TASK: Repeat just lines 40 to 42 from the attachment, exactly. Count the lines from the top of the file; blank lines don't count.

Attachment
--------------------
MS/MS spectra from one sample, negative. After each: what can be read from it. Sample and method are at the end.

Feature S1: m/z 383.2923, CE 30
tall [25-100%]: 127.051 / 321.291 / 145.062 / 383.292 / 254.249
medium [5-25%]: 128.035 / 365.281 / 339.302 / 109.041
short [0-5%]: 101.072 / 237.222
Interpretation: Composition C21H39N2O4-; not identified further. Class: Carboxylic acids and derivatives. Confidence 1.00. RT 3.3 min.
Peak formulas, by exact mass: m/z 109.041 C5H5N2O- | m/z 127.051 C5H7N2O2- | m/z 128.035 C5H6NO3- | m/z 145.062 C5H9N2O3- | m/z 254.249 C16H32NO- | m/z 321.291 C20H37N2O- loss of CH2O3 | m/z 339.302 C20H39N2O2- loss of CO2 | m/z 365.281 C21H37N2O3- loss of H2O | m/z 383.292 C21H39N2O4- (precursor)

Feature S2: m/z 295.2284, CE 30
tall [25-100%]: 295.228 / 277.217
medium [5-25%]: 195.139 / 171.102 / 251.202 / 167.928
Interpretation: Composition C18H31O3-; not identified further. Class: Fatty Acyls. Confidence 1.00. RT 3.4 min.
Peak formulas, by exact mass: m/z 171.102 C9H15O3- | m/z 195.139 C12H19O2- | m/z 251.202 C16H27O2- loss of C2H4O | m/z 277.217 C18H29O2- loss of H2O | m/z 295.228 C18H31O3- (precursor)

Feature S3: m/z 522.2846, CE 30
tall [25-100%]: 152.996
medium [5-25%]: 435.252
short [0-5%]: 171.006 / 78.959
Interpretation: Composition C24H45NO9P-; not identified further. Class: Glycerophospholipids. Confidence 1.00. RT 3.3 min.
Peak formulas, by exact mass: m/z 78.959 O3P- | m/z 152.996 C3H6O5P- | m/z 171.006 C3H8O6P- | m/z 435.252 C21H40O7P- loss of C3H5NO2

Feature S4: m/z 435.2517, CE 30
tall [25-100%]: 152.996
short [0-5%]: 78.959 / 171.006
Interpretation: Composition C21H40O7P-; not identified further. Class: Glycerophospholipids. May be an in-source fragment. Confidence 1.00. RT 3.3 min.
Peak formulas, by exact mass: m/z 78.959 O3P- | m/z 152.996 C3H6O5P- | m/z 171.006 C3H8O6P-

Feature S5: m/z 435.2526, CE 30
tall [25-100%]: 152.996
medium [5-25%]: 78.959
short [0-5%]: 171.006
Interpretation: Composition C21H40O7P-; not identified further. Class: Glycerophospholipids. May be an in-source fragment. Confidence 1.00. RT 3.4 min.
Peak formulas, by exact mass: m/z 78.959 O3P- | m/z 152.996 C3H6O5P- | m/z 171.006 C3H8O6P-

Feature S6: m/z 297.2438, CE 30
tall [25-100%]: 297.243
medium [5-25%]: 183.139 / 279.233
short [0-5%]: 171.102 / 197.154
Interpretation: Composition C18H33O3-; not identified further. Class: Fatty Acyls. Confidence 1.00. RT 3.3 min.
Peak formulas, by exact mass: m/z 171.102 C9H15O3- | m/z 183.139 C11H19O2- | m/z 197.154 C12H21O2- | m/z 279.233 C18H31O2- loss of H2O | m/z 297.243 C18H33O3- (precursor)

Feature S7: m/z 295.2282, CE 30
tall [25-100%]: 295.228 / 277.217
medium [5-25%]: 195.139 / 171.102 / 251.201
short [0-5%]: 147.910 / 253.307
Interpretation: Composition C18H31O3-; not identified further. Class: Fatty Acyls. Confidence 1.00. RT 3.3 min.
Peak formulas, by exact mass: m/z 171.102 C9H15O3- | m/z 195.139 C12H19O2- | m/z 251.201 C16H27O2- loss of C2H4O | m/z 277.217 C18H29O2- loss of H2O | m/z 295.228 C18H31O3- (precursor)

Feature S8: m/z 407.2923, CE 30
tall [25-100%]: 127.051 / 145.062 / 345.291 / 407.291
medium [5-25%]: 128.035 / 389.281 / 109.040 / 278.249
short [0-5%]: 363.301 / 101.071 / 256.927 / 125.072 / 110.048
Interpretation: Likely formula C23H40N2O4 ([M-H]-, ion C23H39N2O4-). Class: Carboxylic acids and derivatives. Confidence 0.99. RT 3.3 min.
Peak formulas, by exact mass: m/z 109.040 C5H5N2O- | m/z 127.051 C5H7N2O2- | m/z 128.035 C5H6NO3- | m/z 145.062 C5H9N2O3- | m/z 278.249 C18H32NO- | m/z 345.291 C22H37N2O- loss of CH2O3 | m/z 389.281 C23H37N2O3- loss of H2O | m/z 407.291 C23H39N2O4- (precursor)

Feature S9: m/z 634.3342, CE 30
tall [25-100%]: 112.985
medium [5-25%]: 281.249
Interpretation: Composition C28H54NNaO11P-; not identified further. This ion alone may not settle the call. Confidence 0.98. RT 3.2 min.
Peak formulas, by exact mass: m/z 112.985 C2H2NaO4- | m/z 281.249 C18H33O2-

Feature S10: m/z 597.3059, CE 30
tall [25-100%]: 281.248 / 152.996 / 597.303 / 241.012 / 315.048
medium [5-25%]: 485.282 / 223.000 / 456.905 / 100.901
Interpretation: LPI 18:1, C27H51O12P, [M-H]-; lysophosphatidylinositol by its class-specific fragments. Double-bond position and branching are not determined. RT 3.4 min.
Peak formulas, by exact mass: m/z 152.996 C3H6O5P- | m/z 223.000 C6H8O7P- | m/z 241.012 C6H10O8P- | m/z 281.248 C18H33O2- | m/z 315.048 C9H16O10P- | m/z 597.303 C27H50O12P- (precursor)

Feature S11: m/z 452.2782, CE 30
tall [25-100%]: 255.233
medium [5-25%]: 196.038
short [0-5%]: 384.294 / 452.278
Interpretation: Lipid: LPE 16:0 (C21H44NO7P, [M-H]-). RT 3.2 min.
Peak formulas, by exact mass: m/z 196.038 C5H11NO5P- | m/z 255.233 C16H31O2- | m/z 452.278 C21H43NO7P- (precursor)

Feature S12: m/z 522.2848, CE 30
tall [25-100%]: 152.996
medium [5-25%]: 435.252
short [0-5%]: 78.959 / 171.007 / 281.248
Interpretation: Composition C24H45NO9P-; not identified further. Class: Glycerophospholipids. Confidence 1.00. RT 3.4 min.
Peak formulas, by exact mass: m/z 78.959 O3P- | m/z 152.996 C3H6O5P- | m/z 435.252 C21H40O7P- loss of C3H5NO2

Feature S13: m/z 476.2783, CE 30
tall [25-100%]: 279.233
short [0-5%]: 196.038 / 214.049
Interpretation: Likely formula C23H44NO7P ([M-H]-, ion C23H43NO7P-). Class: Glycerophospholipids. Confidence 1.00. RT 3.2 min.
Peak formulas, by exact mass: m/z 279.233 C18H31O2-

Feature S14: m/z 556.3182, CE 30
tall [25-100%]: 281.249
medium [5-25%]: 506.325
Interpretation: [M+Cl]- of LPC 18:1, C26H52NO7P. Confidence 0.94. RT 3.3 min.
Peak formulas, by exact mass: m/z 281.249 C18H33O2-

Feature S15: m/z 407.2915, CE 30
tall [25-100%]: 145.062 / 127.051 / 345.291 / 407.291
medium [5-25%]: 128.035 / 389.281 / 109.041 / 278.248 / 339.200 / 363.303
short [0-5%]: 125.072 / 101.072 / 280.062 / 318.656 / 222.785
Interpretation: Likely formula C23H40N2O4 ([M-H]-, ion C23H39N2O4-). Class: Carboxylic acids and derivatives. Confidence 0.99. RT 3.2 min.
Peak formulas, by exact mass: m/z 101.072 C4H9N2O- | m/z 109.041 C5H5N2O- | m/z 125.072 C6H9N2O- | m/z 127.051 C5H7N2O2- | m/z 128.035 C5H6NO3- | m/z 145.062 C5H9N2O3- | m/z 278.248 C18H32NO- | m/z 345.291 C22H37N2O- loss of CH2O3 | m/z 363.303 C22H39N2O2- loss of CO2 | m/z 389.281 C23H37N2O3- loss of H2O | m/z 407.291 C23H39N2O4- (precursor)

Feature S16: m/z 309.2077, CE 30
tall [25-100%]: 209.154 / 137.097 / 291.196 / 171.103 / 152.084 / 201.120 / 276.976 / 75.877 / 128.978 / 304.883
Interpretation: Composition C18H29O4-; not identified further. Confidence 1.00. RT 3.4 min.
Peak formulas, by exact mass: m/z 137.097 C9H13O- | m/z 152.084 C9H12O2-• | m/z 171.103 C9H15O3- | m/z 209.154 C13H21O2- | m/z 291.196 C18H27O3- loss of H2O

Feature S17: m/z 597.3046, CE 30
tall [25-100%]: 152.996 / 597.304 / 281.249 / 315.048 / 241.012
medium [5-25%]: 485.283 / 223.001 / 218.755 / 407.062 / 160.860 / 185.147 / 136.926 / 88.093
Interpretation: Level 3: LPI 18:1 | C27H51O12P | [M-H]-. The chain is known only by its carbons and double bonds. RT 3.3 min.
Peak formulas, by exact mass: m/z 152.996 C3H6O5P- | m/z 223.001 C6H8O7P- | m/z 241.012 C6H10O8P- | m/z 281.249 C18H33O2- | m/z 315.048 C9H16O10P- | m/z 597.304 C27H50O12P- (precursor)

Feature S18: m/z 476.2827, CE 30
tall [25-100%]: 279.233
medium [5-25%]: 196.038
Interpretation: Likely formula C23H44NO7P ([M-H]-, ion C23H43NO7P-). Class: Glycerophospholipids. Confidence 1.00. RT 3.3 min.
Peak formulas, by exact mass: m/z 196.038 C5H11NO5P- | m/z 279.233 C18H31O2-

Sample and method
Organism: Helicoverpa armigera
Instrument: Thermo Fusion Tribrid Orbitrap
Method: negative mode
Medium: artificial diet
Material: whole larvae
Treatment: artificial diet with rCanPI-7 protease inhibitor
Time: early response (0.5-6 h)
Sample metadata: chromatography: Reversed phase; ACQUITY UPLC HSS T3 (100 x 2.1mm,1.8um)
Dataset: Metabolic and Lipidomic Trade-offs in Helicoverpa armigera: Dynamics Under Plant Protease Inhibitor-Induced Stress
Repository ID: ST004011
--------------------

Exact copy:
Interpretation: Composition C18H31O3-; not identified further. Class: Fatty Acyls. Confidence 1.00. RT 3.3 min.
Peak formulas, by exact mass: m/z 171.102 C9H15O3- | m/z 195.139 C12H19O2- | m/z 251.201 C16H27O2- loss of C2H4O | m/z 277.217 C18H29O2- loss of H2O | m/z 295.228 C18H31O3- (precursor)

Feature S8: m/z 407.2923, CE 30